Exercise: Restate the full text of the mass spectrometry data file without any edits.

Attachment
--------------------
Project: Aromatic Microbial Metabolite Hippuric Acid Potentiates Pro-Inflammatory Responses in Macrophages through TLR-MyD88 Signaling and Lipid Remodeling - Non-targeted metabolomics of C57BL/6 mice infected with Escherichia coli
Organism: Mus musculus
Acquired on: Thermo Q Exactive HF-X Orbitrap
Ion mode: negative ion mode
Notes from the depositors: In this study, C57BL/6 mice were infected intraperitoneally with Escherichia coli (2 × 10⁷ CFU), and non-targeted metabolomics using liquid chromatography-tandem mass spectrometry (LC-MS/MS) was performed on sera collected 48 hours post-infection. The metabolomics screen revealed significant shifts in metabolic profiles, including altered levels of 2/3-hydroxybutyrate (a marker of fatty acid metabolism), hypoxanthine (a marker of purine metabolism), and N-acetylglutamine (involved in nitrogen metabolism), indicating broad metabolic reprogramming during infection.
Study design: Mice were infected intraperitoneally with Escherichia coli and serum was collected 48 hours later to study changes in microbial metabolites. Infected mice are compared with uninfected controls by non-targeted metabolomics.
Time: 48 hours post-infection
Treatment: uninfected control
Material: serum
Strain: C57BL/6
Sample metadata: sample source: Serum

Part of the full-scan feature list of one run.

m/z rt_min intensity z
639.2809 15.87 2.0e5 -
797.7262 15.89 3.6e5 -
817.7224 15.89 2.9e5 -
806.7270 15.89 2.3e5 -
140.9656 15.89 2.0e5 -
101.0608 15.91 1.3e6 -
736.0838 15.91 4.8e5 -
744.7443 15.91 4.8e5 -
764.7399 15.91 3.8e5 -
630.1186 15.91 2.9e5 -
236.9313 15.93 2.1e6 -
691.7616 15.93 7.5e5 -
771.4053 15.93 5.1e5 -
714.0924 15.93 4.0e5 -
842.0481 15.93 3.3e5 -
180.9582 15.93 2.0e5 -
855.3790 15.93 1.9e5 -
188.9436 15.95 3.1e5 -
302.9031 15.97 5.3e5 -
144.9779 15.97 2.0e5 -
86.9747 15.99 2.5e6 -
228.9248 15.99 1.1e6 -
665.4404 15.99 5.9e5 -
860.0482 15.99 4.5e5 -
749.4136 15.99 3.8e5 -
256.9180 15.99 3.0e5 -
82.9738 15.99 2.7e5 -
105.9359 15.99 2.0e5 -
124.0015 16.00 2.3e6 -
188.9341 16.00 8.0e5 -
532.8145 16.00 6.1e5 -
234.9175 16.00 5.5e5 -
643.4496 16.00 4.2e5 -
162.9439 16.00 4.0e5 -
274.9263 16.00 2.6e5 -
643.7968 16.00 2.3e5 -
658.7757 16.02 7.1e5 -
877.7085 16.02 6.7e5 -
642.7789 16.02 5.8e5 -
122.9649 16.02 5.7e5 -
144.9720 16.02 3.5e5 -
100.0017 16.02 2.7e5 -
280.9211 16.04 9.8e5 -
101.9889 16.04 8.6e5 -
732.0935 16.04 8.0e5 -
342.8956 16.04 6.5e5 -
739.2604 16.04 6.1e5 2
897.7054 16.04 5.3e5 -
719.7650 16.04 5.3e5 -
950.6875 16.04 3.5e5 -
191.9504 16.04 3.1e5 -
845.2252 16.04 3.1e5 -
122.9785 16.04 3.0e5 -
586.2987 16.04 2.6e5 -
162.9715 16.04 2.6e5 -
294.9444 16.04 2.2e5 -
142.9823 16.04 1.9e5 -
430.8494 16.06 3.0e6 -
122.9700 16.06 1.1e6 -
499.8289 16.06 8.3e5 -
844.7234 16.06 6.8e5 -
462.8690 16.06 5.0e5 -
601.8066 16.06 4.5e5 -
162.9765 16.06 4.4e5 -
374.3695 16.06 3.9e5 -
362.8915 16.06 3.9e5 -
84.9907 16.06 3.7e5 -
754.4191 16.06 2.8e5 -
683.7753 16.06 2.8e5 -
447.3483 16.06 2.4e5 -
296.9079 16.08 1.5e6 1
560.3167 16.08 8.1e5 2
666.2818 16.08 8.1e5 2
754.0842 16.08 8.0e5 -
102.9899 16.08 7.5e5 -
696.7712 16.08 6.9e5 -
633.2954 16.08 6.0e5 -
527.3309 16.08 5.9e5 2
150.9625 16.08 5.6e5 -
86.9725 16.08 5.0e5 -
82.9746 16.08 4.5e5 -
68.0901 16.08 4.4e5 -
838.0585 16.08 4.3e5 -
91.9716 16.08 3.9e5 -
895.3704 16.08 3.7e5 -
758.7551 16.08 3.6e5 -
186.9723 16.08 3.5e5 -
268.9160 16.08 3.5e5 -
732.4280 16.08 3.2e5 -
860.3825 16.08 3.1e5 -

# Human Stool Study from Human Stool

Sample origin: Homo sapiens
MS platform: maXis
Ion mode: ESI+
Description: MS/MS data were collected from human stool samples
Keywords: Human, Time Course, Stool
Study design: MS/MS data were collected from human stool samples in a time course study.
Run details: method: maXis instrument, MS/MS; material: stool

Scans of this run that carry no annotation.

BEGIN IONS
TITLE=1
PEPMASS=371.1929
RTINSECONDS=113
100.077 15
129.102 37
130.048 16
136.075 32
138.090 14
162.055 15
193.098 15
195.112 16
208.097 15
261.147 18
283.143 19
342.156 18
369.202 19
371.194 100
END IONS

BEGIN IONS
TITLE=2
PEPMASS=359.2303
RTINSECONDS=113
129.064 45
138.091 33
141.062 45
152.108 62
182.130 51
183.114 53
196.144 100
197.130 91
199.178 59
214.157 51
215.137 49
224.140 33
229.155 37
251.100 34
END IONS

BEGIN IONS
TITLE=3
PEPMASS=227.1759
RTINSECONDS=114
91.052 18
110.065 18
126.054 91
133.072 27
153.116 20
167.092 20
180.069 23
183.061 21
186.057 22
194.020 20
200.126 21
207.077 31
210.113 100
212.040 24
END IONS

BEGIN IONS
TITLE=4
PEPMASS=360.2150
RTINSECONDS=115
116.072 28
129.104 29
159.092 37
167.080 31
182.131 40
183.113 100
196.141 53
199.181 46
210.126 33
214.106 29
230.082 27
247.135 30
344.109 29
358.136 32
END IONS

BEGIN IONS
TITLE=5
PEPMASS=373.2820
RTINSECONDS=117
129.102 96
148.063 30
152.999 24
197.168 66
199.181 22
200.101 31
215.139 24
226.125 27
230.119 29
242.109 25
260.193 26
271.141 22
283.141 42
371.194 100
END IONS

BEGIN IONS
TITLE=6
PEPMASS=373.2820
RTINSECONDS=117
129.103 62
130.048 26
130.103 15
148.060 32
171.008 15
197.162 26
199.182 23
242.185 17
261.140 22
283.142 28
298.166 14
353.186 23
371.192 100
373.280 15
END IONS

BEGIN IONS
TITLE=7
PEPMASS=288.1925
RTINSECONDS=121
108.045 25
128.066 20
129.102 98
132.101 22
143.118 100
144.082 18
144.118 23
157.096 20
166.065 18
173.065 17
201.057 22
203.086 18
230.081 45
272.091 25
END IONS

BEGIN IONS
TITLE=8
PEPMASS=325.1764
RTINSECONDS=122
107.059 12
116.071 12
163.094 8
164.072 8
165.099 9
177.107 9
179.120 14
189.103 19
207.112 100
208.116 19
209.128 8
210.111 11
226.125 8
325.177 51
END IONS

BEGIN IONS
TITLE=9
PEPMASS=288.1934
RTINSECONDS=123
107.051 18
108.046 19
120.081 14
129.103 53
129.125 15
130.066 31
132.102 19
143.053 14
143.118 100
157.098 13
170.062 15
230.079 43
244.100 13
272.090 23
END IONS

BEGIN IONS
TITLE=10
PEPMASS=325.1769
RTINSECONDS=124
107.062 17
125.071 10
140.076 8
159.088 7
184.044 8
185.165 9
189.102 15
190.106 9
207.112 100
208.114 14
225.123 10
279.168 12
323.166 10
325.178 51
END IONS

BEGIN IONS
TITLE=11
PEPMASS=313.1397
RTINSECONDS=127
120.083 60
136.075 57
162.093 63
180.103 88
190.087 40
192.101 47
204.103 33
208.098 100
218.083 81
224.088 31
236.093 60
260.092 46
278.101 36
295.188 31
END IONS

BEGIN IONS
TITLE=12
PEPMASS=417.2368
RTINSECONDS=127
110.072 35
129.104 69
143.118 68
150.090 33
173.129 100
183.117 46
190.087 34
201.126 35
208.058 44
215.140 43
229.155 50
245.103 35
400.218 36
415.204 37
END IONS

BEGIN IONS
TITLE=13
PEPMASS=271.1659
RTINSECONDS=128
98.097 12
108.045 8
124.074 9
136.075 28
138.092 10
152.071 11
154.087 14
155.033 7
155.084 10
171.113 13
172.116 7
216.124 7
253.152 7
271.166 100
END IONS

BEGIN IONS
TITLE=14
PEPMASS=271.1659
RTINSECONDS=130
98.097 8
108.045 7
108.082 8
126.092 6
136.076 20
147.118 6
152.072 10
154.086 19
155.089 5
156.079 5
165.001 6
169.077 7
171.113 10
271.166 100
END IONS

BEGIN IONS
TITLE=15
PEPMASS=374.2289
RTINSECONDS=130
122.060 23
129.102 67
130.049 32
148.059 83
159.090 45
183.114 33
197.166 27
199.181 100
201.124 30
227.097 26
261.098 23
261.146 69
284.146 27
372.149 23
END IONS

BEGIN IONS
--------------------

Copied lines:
Project: Aromatic Microbial Metabolite Hippuric Acid Potentiates Pro-Inflammatory Responses in Macrophages through TLR-MyD88 Signaling and Lipid Remodeling - Non-targeted metabolomics of C57BL/6 mice infected with Escherichia coli
Organism: Mus musculus
Acquired on: Thermo Q Exactive HF-X Orbitrap
Ion mode: negative ion mode
Notes from the depositors: In this study, C57BL/6 mice were infected intraperitoneally with Escherichia coli (2 × 10⁷ CFU), and non-targeted metabolomics using liquid chromatography-tandem mass spectrometry (LC-MS/MS) was performed on sera collected 48 hours post-infection. The metabolomics screen revealed significant shifts in metabolic profiles, including altered levels of 2/3-hydroxybutyrate (a marker of fatty acid metabolism), hypoxanthine (a marker of purine metabolism), and N-acetylglutamine (involved in nitrogen metabolism), indicating broad metabolic reprogramming during infection.
Study design: Mice were infected intraperitoneally with Escherichia coli and serum was collected 48 hours later to study changes in microbial metabolites. Infected mice are compared with uninfected controls by non-targeted metabolomics.
Time: 48 hours post-infection
Treatment: uninfected control
Material: serum
Strain: C57BL/6
Sample metadata: sample source: Serum

Part of the full-scan feature list of one run.

m/z rt_min intensity z
639.2809 15.87 2.0e5 -
797.7262 15.89 3.6e5 -
817.7224 15.89 2.9e5 -
806.7270 15.89 2.3e5 -
140.9656 15.89 2.0e5 -
101.0608 15.91 1.3e6 -
736.0838 15.91 4.8e5 -
744.7443 15.91 4.8e5 -
764.7399 15.91 3.8e5 -
630.1186 15.91 2.9e5 -
236.9313 15.93 2.1e6 -
691.7616 15.93 7.5e5 -
771.4053 15.93 5.1e5 -
714.0924 15.93 4.0e5 -
842.0481 15.93 3.3e5 -
180.9582 15.93 2.0e5 -
855.3790 15.93 1.9e5 -
188.9436 15.95 3.1e5 -
302.9031 15.97 5.3e5 -
144.9779 15.97 2.0e5 -
86.9747 15.99 2.5e6 -
228.9248 15.99 1.1e6 -
665.4404 15.99 5.9e5 -
860.0482 15.99 4.5e5 -
749.4136 15.99 3.8e5 -
256.9180 15.99 3.0e5 -
82.9738 15.99 2.7e5 -
105.9359 15.99 2.0e5 -
124.0015 16.00 2.3e6 -
188.9341 16.00 8.0e5 -
532.8145 16.00 6.1e5 -
234.9175 16.00 5.5e5 -
643.4496 16.00 4.2e5 -
162.9439 16.00 4.0e5 -
274.9263 16.00 2.6e5 -
643.7968 16.00 2.3e5 -
658.7757 16.02 7.1e5 -
877.7085 16.02 6.7e5 -
642.7789 16.02 5.8e5 -
122.9649 16.02 5.7e5 -
144.9720 16.02 3.5e5 -
100.0017 16.02 2.7e5 -
280.9211 16.04 9.8e5 -
101.9889 16.04 8.6e5 -
732.0935 16.04 8.0e5 -
342.8956 16.04 6.5e5 -
739.2604 16.04 6.1e5 2
897.7054 16.04 5.3e5 -
719.7650 16.04 5.3e5 -
950.6875 16.04 3.5e5 -
191.9504 16.04 3.1e5 -
845.2252 16.04 3.1e5 -
122.9785 16.04 3.0e5 -
586.2987 16.04 2.6e5 -
162.9715 16.04 2.6e5 -
294.9444 16.04 2.2e5 -
142.9823 16.04 1.9e5 -
430.8494 16.06 3.0e6 -
122.9700 16.06 1.1e6 -
499.8289 16.06 8.3e5 -
844.7234 16.06 6.8e5 -
462.8690 16.06 5.0e5 -
601.8066 16.06 4.5e5 -
162.9765 16.06 4.4e5 -
374.3695 16.06 3.9e5 -
362.8915 16.06 3.9e5 -
84.9907 16.06 3.7e5 -
754.4191 16.06 2.8e5 -
683.7753 16.06 2.8e5 -
447.3483 16.06 2.4e5 -
296.9079 16.08 1.5e6 1
560.3167 16.08 8.1e5 2
666.2818 16.08 8.1e5 2
754.0842 16.08 8.0e5 -
102.9899 16.08 7.5e5 -
696.7712 16.08 6.9e5 -
633.2954 16.08 6.0e5 -
527.3309 16.08 5.9e5 2
150.9625 16.08 5.6e5 -
86.9725 16.08 5.0e5 -
82.9746 16.08 4.5e5 -
68.0901 16.08 4.4e5 -
838.0585 16.08 4.3e5 -
91.9716 16.08 3.9e5 -
895.3704 16.08 3.7e5 -
758.7551 16.08 3.6e5 -
186.9723 16.08 3.5e5 -
268.9160 16.08 3.5e5 -
732.4280 16.08 3.2e5 -
860.3825 16.08 3.1e5 -

# Human Stool Study from Human Stool

Sample origin: Homo sapiens
MS platform: maXis
Ion mode: ESI+
Description: MS/MS data were collected from human stool samples
Keywords: Human, Time Course, Stool
Study design: MS/MS data were collected from human stool samples in a time course study.
Run details: method: maXis instrument, MS/MS; material: stool

Scans of this run that carry no annotation.

BEGIN IONS
TITLE=1
PEPMASS=371.1929
RTINSECONDS=113
100.077 15
129.102 37
130.048 16
136.075 32
138.090 14
162.055 15
193.098 15
195.112 16
208.097 15
261.147 18
283.143 19
342.156 18
369.202 19
371.194 100
END IONS

BEGIN IONS
TITLE=2
PEPMASS=359.2303
RTINSECONDS=113
129.064 45
138.091 33
141.062 45
152.108 62
182.130 51
183.114 53
196.144 100
197.130 91
199.178 59
214.157 51
215.137 49
224.140 33
229.155 37
251.100 34
END IONS

BEGIN IONS
TITLE=3
PEPMASS=227.1759
RTINSECONDS=114
91.052 18
110.065 18
126.054 91
133.072 27
153.116 20
167.092 20
180.069 23
183.061 21
186.057 22
194.020 20
200.126 21
207.077 31
210.113 100
212.040 24
END IONS

BEGIN IONS
TITLE=4
PEPMASS=360.2150
RTINSECONDS=115
116.072 28
129.104 29
159.092 37
167.080 31
182.131 40
183.113 100
196.141 53
199.181 46
210.126 33
214.106 29
230.082 27
247.135 30
344.109 29
358.136 32
END IONS

BEGIN IONS
TITLE=5
PEPMASS=373.2820
RTINSECONDS=117
129.102 96
148.063 30
152.999 24
197.168 66
199.181 22
200.101 31
215.139 24
226.125 27
230.119 29
242.109 25
260.193 26
271.141 22
283.141 42
371.194 100
END IONS

BEGIN IONS
TITLE=6
PEPMASS=373.2820
RTINSECONDS=117
129.103 62
130.048 26
130.103 15
148.060 32
171.008 15
197.162 26
199.182 23
242.185 17
261.140 22
283.142 28
298.166 14
353.186 23
371.192 100
373.280 15
END IONS

BEGIN IONS
TITLE=7
PEPMASS=288.1925
RTINSECONDS=121
108.045 25
128.066 20
129.102 98
132.101 22
143.118 100
144.082 18
144.118 23
157.096 20
166.065 18
173.065 17
201.057 22
203.086 18
230.081 45
272.091 25
END IONS

BEGIN IONS
TITLE=8
PEPMASS=325.1764
RTINSECONDS=122
107.059 12
116.071 12
163.094 8
164.072 8
165.099 9
177.107 9
179.120 14
189.103 19
207.112 100
208.116 19
209.128 8
210.111 11
226.125 8
325.177 51
END IONS

BEGIN IONS
TITLE=9
PEPMASS=288.1934
RTINSECONDS=123
107.051 18
108.046 19
120.081 14
129.103 53
129.125 15
130.066 31
132.102 19
143.053 14
143.118 100
157.098 13
170.062 15
230.079 43
244.100 13
272.090 23
END IONS

BEGIN IONS
TITLE=10
PEPMASS=325.1769
RTINSECONDS=124
107.062 17
125.071 10
140.076 8
159.088 7
184.044 8
185.165 9
189.102 15
190.106 9
207.112 100
208.114 14
225.123 10
279.168 12
323.166 10
325.178 51
END IONS

BEGIN IONS
TITLE=11
PEPMASS=313.1397
RTINSECONDS=127
120.083 60
136.075 57
162.093 63
180.103 88
190.087 40
192.101 47
204.103 33
208.098 100
218.083 81
224.088 31
236.093 60
260.092 46
278.101 36
295.188 31
END IONS

BEGIN IONS
TITLE=12
PEPMASS=417.2368
RTINSECONDS=127
110.072 35
129.104 69
143.118 68
150.090 33
173.129 100
183.117 46
190.087 34
201.126 35
208.058 44
215.140 43
229.155 50
245.103 35
400.218 36
415.204 37
END IONS

BEGIN IONS
TITLE=13
PEPMASS=271.1659
RTINSECONDS=128
98.097 12
108.045 8
124.074 9
136.075 28
138.092 10
152.071 11
154.087 14
155.033 7
155.084 10
171.113 13
172.116 7
216.124 7
253.152 7
271.166 100
END IONS

BEGIN IONS
TITLE=14
PEPMASS=271.1659
RTINSECONDS=130
98.097 8
108.045 7
108.082 8
126.092 6
136.076 20
147.118 6
152.072 10
154.086 19
155.089 5
156.079 5
165.001 6
169.077 7
171.113 10
271.166 100
END IONS

BEGIN IONS
TITLE=15
PEPMASS=374.2289
RTINSECONDS=130
122.060 23
129.102 67
130.049 32
148.059 83
159.090 45
183.114 33
197.166 27
199.181 100
201.124 30
227.097 26
261.098 23
261.146 69
284.146 27
372.149 23
END IONS

BEGIN IONS